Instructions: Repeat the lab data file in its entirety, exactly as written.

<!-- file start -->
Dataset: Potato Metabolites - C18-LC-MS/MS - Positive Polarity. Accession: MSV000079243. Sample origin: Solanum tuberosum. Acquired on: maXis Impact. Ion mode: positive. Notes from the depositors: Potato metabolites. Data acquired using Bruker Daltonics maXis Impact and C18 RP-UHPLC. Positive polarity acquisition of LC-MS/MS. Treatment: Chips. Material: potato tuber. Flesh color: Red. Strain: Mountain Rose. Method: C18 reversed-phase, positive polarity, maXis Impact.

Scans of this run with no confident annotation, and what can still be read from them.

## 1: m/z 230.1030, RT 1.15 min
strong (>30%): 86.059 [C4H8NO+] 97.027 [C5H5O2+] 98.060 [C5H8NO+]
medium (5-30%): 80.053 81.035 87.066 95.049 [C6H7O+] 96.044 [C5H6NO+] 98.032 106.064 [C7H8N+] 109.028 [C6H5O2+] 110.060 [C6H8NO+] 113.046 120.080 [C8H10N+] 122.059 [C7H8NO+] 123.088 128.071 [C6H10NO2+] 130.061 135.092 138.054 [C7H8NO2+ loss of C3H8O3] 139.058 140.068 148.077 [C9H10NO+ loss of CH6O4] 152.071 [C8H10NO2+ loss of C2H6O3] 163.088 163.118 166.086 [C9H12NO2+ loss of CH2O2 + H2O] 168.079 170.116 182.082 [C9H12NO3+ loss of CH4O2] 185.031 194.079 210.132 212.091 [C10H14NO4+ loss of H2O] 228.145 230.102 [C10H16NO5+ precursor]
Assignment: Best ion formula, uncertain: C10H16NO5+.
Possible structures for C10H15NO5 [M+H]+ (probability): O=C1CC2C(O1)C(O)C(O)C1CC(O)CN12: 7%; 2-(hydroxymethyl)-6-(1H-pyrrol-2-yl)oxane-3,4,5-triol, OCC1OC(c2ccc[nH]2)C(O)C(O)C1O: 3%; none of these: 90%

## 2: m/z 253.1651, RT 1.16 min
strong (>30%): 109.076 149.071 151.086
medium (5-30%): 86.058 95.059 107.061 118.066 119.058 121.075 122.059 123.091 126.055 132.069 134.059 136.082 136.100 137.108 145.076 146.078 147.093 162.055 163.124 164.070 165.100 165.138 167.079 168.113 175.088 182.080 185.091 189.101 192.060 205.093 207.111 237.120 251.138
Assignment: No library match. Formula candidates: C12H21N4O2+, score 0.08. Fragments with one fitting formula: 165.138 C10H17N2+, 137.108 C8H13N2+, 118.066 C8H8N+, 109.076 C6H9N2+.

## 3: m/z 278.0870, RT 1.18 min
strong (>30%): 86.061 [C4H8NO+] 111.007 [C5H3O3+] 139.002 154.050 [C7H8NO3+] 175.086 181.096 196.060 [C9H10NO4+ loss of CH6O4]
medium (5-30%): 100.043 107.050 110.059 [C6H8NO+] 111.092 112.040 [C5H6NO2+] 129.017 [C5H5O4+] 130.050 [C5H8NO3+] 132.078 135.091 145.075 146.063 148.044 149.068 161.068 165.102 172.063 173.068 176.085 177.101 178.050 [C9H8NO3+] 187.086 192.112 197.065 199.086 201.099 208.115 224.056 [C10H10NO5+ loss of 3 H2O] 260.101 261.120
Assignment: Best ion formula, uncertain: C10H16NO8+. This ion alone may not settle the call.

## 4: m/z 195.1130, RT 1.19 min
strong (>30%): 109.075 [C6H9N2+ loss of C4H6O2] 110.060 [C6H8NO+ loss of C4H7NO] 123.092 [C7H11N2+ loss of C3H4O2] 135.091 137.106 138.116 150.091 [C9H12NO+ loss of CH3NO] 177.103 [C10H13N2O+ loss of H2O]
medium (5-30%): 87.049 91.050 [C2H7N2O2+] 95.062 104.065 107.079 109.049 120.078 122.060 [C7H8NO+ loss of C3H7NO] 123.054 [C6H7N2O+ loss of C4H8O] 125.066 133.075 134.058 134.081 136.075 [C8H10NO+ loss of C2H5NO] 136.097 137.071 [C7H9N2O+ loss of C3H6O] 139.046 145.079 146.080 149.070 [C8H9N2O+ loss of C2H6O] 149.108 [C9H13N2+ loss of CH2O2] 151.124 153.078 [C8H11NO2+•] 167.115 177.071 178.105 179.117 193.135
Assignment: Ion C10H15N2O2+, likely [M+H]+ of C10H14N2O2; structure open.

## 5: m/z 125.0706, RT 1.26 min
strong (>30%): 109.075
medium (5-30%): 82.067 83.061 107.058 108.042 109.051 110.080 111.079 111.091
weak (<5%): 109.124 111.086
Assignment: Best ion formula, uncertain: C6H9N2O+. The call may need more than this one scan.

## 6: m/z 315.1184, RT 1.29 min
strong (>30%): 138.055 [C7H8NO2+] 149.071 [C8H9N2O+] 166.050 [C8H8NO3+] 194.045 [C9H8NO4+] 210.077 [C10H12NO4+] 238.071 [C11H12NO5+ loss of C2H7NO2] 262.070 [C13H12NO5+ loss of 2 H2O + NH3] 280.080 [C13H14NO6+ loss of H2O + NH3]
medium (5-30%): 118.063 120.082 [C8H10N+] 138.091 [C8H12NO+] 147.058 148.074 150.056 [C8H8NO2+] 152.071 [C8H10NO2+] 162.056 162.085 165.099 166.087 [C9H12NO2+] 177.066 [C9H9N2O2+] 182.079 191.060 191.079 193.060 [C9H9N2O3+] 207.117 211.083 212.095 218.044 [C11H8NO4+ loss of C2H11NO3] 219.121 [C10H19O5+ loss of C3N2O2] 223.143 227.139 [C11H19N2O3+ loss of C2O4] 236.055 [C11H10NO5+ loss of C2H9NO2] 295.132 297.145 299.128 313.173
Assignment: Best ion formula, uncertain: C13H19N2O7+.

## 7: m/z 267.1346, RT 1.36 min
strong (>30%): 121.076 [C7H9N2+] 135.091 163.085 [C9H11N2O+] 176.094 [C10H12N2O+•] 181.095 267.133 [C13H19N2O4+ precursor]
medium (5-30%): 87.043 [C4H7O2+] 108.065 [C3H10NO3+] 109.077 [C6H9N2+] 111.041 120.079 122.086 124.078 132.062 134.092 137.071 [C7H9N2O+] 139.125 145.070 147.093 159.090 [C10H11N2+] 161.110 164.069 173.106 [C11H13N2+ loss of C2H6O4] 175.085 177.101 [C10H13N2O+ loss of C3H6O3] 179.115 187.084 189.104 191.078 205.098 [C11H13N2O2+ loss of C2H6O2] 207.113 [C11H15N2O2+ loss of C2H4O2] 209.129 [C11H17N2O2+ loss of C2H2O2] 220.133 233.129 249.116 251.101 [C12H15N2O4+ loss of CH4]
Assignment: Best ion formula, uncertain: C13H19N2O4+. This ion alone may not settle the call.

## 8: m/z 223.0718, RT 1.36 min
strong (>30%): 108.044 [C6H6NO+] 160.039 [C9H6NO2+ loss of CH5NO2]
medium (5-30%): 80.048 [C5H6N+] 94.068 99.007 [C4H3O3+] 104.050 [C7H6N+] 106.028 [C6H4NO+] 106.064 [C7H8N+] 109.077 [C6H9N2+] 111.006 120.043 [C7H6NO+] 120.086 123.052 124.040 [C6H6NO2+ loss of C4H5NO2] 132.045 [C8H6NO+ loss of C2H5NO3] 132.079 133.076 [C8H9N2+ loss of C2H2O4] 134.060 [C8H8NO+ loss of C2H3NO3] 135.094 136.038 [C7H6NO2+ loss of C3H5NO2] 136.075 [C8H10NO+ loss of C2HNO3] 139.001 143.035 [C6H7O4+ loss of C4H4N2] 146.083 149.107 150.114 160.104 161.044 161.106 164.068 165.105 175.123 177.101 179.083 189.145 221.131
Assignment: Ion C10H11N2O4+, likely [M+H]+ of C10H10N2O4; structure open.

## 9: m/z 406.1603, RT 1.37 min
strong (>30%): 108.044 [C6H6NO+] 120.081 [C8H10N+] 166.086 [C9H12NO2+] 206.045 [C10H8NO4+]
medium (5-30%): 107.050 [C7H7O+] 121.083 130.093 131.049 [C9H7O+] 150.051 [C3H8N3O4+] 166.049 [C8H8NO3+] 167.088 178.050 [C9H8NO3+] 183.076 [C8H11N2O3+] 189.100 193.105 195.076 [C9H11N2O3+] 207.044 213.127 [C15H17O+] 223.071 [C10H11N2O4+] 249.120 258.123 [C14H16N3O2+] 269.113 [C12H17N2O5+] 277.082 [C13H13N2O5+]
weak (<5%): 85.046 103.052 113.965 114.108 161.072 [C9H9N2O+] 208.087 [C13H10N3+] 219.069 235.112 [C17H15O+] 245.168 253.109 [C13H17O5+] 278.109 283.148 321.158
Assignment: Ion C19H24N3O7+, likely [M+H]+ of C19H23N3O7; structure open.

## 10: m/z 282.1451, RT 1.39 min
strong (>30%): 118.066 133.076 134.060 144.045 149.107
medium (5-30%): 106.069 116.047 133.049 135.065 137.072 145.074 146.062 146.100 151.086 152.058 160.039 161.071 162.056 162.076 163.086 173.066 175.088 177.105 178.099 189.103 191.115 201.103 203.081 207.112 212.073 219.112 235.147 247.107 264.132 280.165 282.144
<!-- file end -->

Dataset: Potato Metabolites - C18-LC-MS/MS - Positive Polarity. Accession: MSV000079243. Sample origin: Solanum tuberosum. Acquired on: maXis Impact. Ion mode: positive. Notes from the depositors: Potato metabolites. Data acquired using Bruker Daltonics maXis Impact and C18 RP-UHPLC. Positive polarity acquisition of LC-MS/MS. Treatment: Chips. Material: potato tuber. Flesh color: Red. Strain: Mountain Rose. Method: C18 reversed-phase, positive polarity, maXis Impact.

Scans of this run with no confident annotation, and what can still be read from them.

## 1: m/z 230.1030, RT 1.15 min
strong (>30%): 86.059 [C4H8NO+] 97.027 [C5H5O2+] 98.060 [C5H8NO+]
medium (5-30%): 80.053 81.035 87.066 95.049 [C6H7O+] 96.044 [C5H6NO+] 98.032 106.064 [C7H8N+] 109.028 [C6H5O2+] 110.060 [C6H8NO+] 113.046 120.080 [C8H10N+] 122.059 [C7H8NO+] 123.088 128.071 [C6H10NO2+] 130.061 135.092 138.054 [C7H8NO2+ loss of C3H8O3] 139.058 140.068 148.077 [C9H10NO+ loss of CH6O4] 152.071 [C8H10NO2+ loss of C2H6O3] 163.088 163.118 166.086 [C9H12NO2+ loss of CH2O2 + H2O] 168.079 170.116 182.082 [C9H12NO3+ loss of CH4O2] 185.031 194.079 210.132 212.091 [C10H14NO4+ loss of H2O] 228.145 230.102 [C10H16NO5+ precursor]
Assignment: Best ion formula, uncertain: C10H16NO5+.
Possible structures for C10H15NO5 [M+H]+ (probability): O=C1CC2C(O1)C(O)C(O)C1CC(O)CN12: 7%; 2-(hydroxymethyl)-6-(1H-pyrrol-2-yl)oxane-3,4,5-triol, OCC1OC(c2ccc[nH]2)C(O)C(O)C1O: 3%; none of these: 90%

## 2: m/z 253.1651, RT 1.16 min
strong (>30%): 109.076 149.071 151.086
medium (5-30%): 86.058 95.059 107.061 118.066 119.058 121.075 122.059 123.091 126.055 132.069 134.059 136.082 136.100 137.108 145.076 146.078 147.093 162.055 163.124 164.070 165.100 165.138 167.079 168.113 175.088 182.080 185.091 189.101 192.060 205.093 207.111 237.120 251.138
Assignment: No library match. Formula candidates: C12H21N4O2+, score 0.08. Fragments with one fitting formula: 165.138 C10H17N2+, 137.108 C8H13N2+, 118.066 C8H8N+, 109.076 C6H9N2+.

## 3: m/z 278.0870, RT 1.18 min
strong (>30%): 86.061 [C4H8NO+] 111.007 [C5H3O3+] 139.002 154.050 [C7H8NO3+] 175.086 181.096 196.060 [C9H10NO4+ loss of CH6O4]
medium (5-30%): 100.043 107.050 110.059 [C6H8NO+] 111.092 112.040 [C5H6NO2+] 129.017 [C5H5O4+] 130.050 [C5H8NO3+] 132.078 135.091 145.075 146.063 148.044 149.068 161.068 165.102 172.063 173.068 176.085 177.101 178.050 [C9H8NO3+] 187.086 192.112 197.065 199.086 201.099 208.115 224.056 [C10H10NO5+ loss of 3 H2O] 260.101 261.120
Assignment: Best ion formula, uncertain: C10H16NO8+. This ion alone may not settle the call.

## 4: m/z 195.1130, RT 1.19 min
strong (>30%): 109.075 [C6H9N2+ loss of C4H6O2] 110.060 [C6H8NO+ loss of C4H7NO] 123.092 [C7H11N2+ loss of C3H4O2] 135.091 137.106 138.116 150.091 [C9H12NO+ loss of CH3NO] 177.103 [C10H13N2O+ loss of H2O]
medium (5-30%): 87.049 91.050 [C2H7N2O2+] 95.062 104.065 107.079 109.049 120.078 122.060 [C7H8NO+ loss of C3H7NO] 123.054 [C6H7N2O+ loss of C4H8O] 125.066 133.075 134.058 134.081 136.075 [C8H10NO+ loss of C2H5NO] 136.097 137.071 [C7H9N2O+ loss of C3H6O] 139.046 145.079 146.080 149.070 [C8H9N2O+ loss of C2H6O] 149.108 [C9H13N2+ loss of CH2O2] 151.124 153.078 [C8H11NO2+•] 167.115 177.071 178.105 179.117 193.135
Assignment: Ion C10H15N2O2+, likely [M+H]+ of C10H14N2O2; structure open.

## 5: m/z 125.0706, RT 1.26 min
strong (>30%): 109.075
medium (5-30%): 82.067 83.061 107.058 108.042 109.051 110.080 111.079 111.091
weak (<5%): 109.124 111.086
Assignment: Best ion formula, uncertain: C6H9N2O+. The call may need more than this one scan.

## 6: m/z 315.1184, RT 1.29 min
strong (>30%): 138.055 [C7H8NO2+] 149.071 [C8H9N2O+] 166.050 [C8H8NO3+] 194.045 [C9H8NO4+] 210.077 [C10H12NO4+] 238.071 [C11H12NO5+ loss of C2H7NO2] 262.070 [C13H12NO5+ loss of 2 H2O + NH3] 280.080 [C13H14NO6+ loss of H2O + NH3]
medium (5-30%): 118.063 120.082 [C8H10N+] 138.091 [C8H12NO+] 147.058 148.074 150.056 [C8H8NO2+] 152.071 [C8H10NO2+] 162.056 162.085 165.099 166.087 [C9H12NO2+] 177.066 [C9H9N2O2+] 182.079 191.060 191.079 193.060 [C9H9N2O3+] 207.117 211.083 212.095 218.044 [C11H8NO4+ loss of C2H11NO3] 219.121 [C10H19O5+ loss of C3N2O2] 223.143 227.139 [C11H19N2O3+ loss of C2O4] 236.055 [C11H10NO5+ loss of C2H9NO2] 295.132 297.145 299.128 313.173
Assignment: Best ion formula, uncertain: C13H19N2O7+.

## 7: m/z 267.1346, RT 1.36 min
strong (>30%): 121.076 [C7H9N2+] 135.091 163.085 [C9H11N2O+] 176.094 [C10H12N2O+•] 181.095 267.133 [C13H19N2O4+ precursor]
medium (5-30%): 87.043 [C4H7O2+] 108.065 [C3H10NO3+] 109.077 [C6H9N2+] 111.041 120.079 122.086 124.078 132.062 134.092 137.071 [C7H9N2O+] 139.125 145.070 147.093 159.090 [C10H11N2+] 161.110 164.069 173.106 [C11H13N2+ loss of C2H6O4] 175.085 177.101 [C10H13N2O+ loss of C3H6O3] 179.115 187.084 189.104 191.078 205.098 [C11H13N2O2+ loss of C2H6O2] 207.113 [C11H15N2O2+ loss of C2H4O2] 209.129 [C11H17N2O2+ loss of C2H2O2] 220.133 233.129 249.116 251.101 [C12H15N2O4+ loss of CH4]
Assignment: Best ion formula, uncertain: C13H19N2O4+. This ion alone may not settle the call.

## 8: m/z 223.0718, RT 1.36 min
strong (>30%): 108.044 [C6H6NO+] 160.039 [C9H6NO2+ loss of CH5NO2]
medium (5-30%): 80.048 [C5H6N+] 94.068 99.007 [C4H3O3+] 104.050 [C7H6N+] 106.028 [C6H4NO+] 106.064 [C7H8N+] 109.077 [C6H9N2+] 111.006 120.043 [C7H6NO+] 120.086 123.052 124.040 [C6H6NO2+ loss of C4H5NO2] 132.045 [C8H6NO+ loss of C2H5NO3] 132.079 133.076 [C8H9N2+ loss of C2H2O4] 134.060 [C8H8NO+ loss of C2H3NO3] 135.094 136.038 [C7H6NO2+ loss of C3H5NO2] 136.075 [C8H10NO+ loss of C2HNO3] 139.001 143.035 [C6H7O4+ loss of C4H4N2] 146.083 149.107 150.114 160.104 161.044 161.106 164.068 165.105 175.123 177.101 179.083 189.145 221.131
Assignment: Ion C10H11N2O4+, likely [M+H]+ of C10H10N2O4; structure open.

## 9: m/z 406.1603, RT 1.37 min
strong (>30%): 108.044 [C6H6NO+] 120.081 [C8H10N+] 166.086 [C9H12NO2+] 206.045 [C10H8NO4+]
medium (5-30%): 107.050 [C7H7O+] 121.083 130.093 131.049 [C9H7O+] 150.051 [C3H8N3O4+] 166.049 [C8H8NO3+] 167.088 178.050 [C9H8NO3+] 183.076 [C8H11N2O3+] 189.100 193.105 195.076 [C9H11N2O3+] 207.044 213.127 [C15H17O+] 223.071 [C10H11N2O4+] 249.120 258.123 [C14H16N3O2+] 269.113 [C12H17N2O5+] 277.082 [C13H13N2O5+]
weak (<5%): 85.046 103.052 113.965 114.108 161.072 [C9H9N2O+] 208.087 [C13H10N3+] 219.069 235.112 [C17H15O+] 245.168 253.109 [C13H17O5+] 278.109 283.148 321.158
Assignment: Ion C19H24N3O7+, likely [M+H]+ of C19H23N3O7; structure open.

## 10: m/z 282.1451, RT 1.39 min
strong (>30%): 118.066 133.076 134.060 144.045 149.107
medium (5-30%): 106.069 116.047 133.049 135.065 137.072 145.074 146.062 146.100 151.086 152.058 160.039 161.071 162.056 162.076 163.086 173.066 175.088 177.105 178.099 189.103 191.115 201.103 203.081 207.112 212.073 219.112 235.147 247.107 264.132 280.165 282.144